LOS ANGELES (Reuters) - Web surfers may soon be able to explore the canyons of Mars and experience a virtual flight over the surface of the moon thanks to a deal announced on Monday between Web search company Google Inc. and the NASA Ames Research Center.

The Space Act Agreement is the first in a series of collaborations between the Mountain View, California-based Internet company and the U.S. National Aeronautics and Space Administration (NASA).

NASA and Google said they will work together on a wide range of technical problems and will make NASA's space exploration work, much of which is currently scattered across the Web, more accessible to the public.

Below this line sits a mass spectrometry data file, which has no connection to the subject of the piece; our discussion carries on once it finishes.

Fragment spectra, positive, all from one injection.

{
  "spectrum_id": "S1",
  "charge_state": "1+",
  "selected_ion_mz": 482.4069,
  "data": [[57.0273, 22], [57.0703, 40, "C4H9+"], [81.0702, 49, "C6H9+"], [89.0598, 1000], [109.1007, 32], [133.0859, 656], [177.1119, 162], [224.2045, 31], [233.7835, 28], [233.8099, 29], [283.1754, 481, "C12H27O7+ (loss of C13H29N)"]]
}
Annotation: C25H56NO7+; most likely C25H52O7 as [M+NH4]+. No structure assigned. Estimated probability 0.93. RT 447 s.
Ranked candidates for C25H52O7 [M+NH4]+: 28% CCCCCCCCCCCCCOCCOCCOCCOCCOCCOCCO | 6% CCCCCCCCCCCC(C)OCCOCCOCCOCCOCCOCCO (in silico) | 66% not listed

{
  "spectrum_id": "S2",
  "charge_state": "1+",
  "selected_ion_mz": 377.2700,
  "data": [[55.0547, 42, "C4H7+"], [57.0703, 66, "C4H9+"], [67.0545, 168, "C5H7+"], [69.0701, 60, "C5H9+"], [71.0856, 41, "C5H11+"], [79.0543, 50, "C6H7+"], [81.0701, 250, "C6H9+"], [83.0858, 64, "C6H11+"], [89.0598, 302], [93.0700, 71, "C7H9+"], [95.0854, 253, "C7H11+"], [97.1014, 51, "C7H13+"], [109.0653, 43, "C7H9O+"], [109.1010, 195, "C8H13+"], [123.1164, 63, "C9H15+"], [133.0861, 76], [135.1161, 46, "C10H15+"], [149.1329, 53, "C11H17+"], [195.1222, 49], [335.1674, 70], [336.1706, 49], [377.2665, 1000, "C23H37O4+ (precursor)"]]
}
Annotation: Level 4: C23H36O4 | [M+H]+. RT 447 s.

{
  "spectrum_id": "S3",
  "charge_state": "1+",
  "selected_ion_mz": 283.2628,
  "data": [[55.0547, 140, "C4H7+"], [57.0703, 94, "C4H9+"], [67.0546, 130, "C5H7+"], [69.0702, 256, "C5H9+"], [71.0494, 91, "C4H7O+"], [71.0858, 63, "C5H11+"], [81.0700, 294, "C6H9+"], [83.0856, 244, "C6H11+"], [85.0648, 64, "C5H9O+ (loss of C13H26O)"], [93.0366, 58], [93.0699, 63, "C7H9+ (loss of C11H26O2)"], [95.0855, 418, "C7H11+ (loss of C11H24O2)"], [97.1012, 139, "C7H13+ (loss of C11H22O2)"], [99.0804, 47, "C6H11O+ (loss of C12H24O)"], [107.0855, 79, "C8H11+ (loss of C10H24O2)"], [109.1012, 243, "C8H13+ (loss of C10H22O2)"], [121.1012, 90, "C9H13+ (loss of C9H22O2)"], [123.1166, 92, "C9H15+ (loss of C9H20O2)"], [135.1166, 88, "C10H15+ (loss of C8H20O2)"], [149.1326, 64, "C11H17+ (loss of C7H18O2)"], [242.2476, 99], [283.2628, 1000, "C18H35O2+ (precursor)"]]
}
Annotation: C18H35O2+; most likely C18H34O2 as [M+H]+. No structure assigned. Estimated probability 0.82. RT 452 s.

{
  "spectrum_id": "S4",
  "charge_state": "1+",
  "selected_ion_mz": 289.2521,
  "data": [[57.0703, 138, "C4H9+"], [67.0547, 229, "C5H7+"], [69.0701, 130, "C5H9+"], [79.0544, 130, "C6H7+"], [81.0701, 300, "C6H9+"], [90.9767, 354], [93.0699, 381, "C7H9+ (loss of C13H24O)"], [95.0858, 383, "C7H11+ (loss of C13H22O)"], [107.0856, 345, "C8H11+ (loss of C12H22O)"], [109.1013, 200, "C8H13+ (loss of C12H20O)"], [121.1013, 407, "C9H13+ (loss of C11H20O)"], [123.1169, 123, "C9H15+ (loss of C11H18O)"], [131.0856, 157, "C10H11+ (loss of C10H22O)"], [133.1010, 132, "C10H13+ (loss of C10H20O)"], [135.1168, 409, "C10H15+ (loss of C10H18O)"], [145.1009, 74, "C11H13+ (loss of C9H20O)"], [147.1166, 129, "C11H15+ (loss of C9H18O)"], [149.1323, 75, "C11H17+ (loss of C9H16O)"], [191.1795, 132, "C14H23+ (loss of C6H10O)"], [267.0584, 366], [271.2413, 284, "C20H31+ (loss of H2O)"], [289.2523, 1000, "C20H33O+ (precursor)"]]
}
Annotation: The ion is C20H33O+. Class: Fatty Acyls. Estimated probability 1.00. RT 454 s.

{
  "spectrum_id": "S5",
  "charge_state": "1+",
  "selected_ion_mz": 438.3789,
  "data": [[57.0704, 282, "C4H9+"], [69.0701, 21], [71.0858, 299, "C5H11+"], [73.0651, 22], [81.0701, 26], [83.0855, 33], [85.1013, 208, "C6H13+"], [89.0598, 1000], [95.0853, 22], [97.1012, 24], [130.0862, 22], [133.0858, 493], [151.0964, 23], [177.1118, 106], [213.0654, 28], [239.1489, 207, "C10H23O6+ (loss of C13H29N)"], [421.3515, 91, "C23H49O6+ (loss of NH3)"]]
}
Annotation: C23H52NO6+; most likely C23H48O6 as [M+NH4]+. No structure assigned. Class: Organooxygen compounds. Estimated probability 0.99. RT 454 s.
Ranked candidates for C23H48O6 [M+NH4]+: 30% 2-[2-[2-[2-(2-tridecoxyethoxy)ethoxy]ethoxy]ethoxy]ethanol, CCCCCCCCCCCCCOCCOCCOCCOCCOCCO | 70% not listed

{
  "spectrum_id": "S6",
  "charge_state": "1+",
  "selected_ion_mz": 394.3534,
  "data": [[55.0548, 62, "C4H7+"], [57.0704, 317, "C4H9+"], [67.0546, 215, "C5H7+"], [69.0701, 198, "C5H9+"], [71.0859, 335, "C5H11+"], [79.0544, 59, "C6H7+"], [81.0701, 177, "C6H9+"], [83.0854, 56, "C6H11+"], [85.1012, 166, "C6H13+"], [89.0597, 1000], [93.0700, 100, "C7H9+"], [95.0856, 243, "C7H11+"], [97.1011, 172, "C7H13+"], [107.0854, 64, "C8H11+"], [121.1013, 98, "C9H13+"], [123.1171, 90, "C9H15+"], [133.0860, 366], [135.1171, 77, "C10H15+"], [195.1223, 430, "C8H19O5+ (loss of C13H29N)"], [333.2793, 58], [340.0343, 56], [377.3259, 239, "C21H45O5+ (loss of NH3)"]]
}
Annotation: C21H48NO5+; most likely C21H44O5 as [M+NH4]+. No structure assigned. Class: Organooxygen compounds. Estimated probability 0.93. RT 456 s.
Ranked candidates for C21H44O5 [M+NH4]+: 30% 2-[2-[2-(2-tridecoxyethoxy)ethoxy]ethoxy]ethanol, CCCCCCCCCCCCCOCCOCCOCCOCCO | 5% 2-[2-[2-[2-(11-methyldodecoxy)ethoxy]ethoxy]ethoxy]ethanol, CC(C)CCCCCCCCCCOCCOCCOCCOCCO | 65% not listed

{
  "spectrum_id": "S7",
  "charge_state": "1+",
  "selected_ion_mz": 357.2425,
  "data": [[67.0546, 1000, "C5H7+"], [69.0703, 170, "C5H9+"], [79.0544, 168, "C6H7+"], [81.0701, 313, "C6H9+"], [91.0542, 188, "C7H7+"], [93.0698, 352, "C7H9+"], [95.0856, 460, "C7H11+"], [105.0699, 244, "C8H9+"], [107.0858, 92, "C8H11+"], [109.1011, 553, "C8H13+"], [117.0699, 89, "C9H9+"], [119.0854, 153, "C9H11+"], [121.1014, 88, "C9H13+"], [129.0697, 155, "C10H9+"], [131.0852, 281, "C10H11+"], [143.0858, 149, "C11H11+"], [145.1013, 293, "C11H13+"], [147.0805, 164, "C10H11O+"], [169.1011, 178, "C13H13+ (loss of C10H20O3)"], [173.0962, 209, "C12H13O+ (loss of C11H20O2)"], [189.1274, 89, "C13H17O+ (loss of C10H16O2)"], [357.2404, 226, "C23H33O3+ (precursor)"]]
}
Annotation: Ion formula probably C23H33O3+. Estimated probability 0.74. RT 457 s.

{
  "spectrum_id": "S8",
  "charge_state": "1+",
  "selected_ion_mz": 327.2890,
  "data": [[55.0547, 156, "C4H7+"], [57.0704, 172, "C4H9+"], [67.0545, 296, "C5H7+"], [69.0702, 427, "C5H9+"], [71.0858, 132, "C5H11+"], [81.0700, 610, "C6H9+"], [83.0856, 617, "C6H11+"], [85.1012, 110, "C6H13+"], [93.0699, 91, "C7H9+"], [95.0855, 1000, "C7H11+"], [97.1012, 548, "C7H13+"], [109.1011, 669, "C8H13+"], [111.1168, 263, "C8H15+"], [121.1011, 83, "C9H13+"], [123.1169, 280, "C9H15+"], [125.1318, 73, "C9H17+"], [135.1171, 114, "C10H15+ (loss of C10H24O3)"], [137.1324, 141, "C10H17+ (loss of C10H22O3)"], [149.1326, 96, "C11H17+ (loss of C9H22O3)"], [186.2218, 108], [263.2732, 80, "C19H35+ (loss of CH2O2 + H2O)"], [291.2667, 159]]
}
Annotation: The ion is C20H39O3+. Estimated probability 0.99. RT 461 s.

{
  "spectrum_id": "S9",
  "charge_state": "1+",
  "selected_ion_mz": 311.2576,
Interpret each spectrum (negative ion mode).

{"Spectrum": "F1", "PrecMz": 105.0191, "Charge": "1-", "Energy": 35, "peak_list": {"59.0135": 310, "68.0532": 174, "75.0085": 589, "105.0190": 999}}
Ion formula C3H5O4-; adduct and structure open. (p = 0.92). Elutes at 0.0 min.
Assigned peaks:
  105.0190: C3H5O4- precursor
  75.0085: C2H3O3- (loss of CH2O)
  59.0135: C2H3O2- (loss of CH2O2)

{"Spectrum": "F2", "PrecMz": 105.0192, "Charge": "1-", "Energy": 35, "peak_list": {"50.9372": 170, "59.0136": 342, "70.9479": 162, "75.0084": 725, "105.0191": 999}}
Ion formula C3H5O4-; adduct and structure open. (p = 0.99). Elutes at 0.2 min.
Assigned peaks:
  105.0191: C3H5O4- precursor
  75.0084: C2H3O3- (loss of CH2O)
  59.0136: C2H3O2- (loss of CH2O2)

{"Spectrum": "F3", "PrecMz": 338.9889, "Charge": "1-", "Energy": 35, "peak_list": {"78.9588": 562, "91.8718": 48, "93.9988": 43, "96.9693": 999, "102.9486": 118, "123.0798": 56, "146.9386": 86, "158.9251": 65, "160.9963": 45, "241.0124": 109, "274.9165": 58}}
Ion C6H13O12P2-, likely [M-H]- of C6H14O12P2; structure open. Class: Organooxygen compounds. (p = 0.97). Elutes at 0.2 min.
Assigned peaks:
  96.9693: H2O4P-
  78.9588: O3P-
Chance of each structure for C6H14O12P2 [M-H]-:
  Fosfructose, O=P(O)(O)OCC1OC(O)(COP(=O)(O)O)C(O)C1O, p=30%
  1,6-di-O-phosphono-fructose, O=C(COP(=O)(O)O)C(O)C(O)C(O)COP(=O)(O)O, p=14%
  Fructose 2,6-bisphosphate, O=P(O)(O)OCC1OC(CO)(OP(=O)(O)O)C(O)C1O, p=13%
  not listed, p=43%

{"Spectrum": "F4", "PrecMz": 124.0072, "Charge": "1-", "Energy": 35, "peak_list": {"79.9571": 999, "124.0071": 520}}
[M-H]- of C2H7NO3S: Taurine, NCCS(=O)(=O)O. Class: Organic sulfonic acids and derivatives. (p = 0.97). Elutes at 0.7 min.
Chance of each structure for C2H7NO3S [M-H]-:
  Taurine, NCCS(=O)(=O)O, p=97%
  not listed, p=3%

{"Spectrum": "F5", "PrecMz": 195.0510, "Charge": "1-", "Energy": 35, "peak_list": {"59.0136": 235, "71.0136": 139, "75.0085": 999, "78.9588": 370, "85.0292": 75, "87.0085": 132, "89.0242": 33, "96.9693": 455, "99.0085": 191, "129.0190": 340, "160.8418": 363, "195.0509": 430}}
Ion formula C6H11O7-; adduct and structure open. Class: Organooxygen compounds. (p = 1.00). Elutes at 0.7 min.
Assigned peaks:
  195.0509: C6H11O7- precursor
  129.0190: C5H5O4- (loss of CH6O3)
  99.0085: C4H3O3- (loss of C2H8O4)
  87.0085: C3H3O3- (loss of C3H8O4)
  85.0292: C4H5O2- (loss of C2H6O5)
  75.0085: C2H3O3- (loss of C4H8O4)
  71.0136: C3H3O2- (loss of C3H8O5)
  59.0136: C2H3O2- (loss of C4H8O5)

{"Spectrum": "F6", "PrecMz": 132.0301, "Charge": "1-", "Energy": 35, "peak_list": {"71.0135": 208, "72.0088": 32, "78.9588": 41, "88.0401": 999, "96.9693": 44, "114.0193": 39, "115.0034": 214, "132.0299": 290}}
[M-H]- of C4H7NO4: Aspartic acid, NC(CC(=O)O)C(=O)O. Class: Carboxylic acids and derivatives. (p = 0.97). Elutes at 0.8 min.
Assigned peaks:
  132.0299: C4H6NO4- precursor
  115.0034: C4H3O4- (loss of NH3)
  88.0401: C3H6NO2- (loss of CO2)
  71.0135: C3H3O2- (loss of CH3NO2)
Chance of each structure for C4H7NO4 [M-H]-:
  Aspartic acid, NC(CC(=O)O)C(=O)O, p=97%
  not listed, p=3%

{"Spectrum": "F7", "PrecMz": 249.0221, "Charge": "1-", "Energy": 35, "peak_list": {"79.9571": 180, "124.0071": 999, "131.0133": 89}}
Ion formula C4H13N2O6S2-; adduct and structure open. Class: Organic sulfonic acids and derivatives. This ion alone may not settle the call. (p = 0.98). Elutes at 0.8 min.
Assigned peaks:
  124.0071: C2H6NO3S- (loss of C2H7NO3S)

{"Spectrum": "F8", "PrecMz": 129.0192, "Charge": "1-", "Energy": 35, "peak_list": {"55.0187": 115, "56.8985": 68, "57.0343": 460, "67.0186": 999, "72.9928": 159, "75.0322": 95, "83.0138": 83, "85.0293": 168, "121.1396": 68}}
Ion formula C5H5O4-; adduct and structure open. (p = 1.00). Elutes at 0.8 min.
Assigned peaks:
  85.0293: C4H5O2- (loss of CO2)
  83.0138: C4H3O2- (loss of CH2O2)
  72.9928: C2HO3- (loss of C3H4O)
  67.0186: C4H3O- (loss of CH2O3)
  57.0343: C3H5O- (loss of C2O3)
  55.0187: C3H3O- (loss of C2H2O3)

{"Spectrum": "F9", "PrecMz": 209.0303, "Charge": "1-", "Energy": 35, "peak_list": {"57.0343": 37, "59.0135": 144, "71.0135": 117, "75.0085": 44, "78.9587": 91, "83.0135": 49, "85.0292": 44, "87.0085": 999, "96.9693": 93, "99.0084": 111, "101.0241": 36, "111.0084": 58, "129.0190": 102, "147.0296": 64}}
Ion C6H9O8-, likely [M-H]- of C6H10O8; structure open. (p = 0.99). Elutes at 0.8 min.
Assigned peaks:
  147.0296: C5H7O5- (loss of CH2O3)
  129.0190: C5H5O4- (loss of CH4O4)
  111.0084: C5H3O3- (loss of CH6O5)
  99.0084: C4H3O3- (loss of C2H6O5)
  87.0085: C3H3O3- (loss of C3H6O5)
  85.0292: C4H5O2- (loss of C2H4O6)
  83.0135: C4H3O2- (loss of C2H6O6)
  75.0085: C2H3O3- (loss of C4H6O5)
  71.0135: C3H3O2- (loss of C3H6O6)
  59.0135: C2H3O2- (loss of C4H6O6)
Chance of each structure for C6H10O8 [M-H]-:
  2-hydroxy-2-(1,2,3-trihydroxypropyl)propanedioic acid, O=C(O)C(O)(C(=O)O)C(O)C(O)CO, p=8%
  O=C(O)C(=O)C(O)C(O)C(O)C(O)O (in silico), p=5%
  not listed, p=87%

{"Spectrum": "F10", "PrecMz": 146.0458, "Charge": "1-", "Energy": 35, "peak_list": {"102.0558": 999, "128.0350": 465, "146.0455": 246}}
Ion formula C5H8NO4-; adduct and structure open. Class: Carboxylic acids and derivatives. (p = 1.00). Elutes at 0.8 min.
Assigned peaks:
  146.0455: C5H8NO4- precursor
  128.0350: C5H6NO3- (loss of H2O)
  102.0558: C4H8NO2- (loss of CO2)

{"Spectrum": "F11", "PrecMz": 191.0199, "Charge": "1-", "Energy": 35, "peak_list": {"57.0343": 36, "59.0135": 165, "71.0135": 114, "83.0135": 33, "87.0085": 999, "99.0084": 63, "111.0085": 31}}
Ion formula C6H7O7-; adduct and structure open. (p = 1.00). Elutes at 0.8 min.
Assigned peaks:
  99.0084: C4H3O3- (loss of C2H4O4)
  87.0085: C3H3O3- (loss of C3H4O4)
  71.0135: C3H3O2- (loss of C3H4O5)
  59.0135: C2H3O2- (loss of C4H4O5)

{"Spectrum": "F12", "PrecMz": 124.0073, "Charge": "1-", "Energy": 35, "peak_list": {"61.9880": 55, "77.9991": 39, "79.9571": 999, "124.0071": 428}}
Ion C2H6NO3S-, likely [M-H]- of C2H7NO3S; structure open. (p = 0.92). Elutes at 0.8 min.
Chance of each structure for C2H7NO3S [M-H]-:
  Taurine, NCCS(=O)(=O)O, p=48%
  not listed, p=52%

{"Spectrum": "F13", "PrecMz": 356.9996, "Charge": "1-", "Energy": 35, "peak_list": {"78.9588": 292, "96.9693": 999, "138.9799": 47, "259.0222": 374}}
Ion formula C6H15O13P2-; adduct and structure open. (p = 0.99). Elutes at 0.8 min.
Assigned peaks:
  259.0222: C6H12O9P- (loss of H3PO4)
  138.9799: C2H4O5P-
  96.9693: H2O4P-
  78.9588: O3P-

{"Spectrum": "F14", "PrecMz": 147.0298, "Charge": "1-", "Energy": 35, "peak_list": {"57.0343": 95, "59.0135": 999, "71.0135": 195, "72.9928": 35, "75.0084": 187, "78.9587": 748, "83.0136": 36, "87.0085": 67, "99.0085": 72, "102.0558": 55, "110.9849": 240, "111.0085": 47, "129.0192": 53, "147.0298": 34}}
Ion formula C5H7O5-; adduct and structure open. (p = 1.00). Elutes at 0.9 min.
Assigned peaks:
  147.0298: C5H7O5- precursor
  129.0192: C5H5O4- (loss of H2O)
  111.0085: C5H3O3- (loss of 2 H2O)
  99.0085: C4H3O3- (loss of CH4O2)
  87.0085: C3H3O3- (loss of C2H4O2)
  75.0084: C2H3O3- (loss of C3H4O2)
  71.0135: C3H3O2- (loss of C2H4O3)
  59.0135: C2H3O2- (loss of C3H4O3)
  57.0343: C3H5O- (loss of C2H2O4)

One project would let viewers see details of Mars and Earth's moon in a format similar to satellite picture views of the world made popular by applications such as Google Earth.

Eventually, they aim to offer real-time weather visualization and forecasting, high-resolution 3-D maps of the moon and Mars and real-time tracking of the International Space Station and the space shuttle from the screen of any computer with Internet access, they said in a statement.

Google and NASA first partnered last year to build a new campus at NASA's research center in Silicon Valley. The deal called for Google to develop up to 1 million square feet (93,000 square meter) of real estate within the Moffett Field research park.

Financial terms of the agreement were not disclosed.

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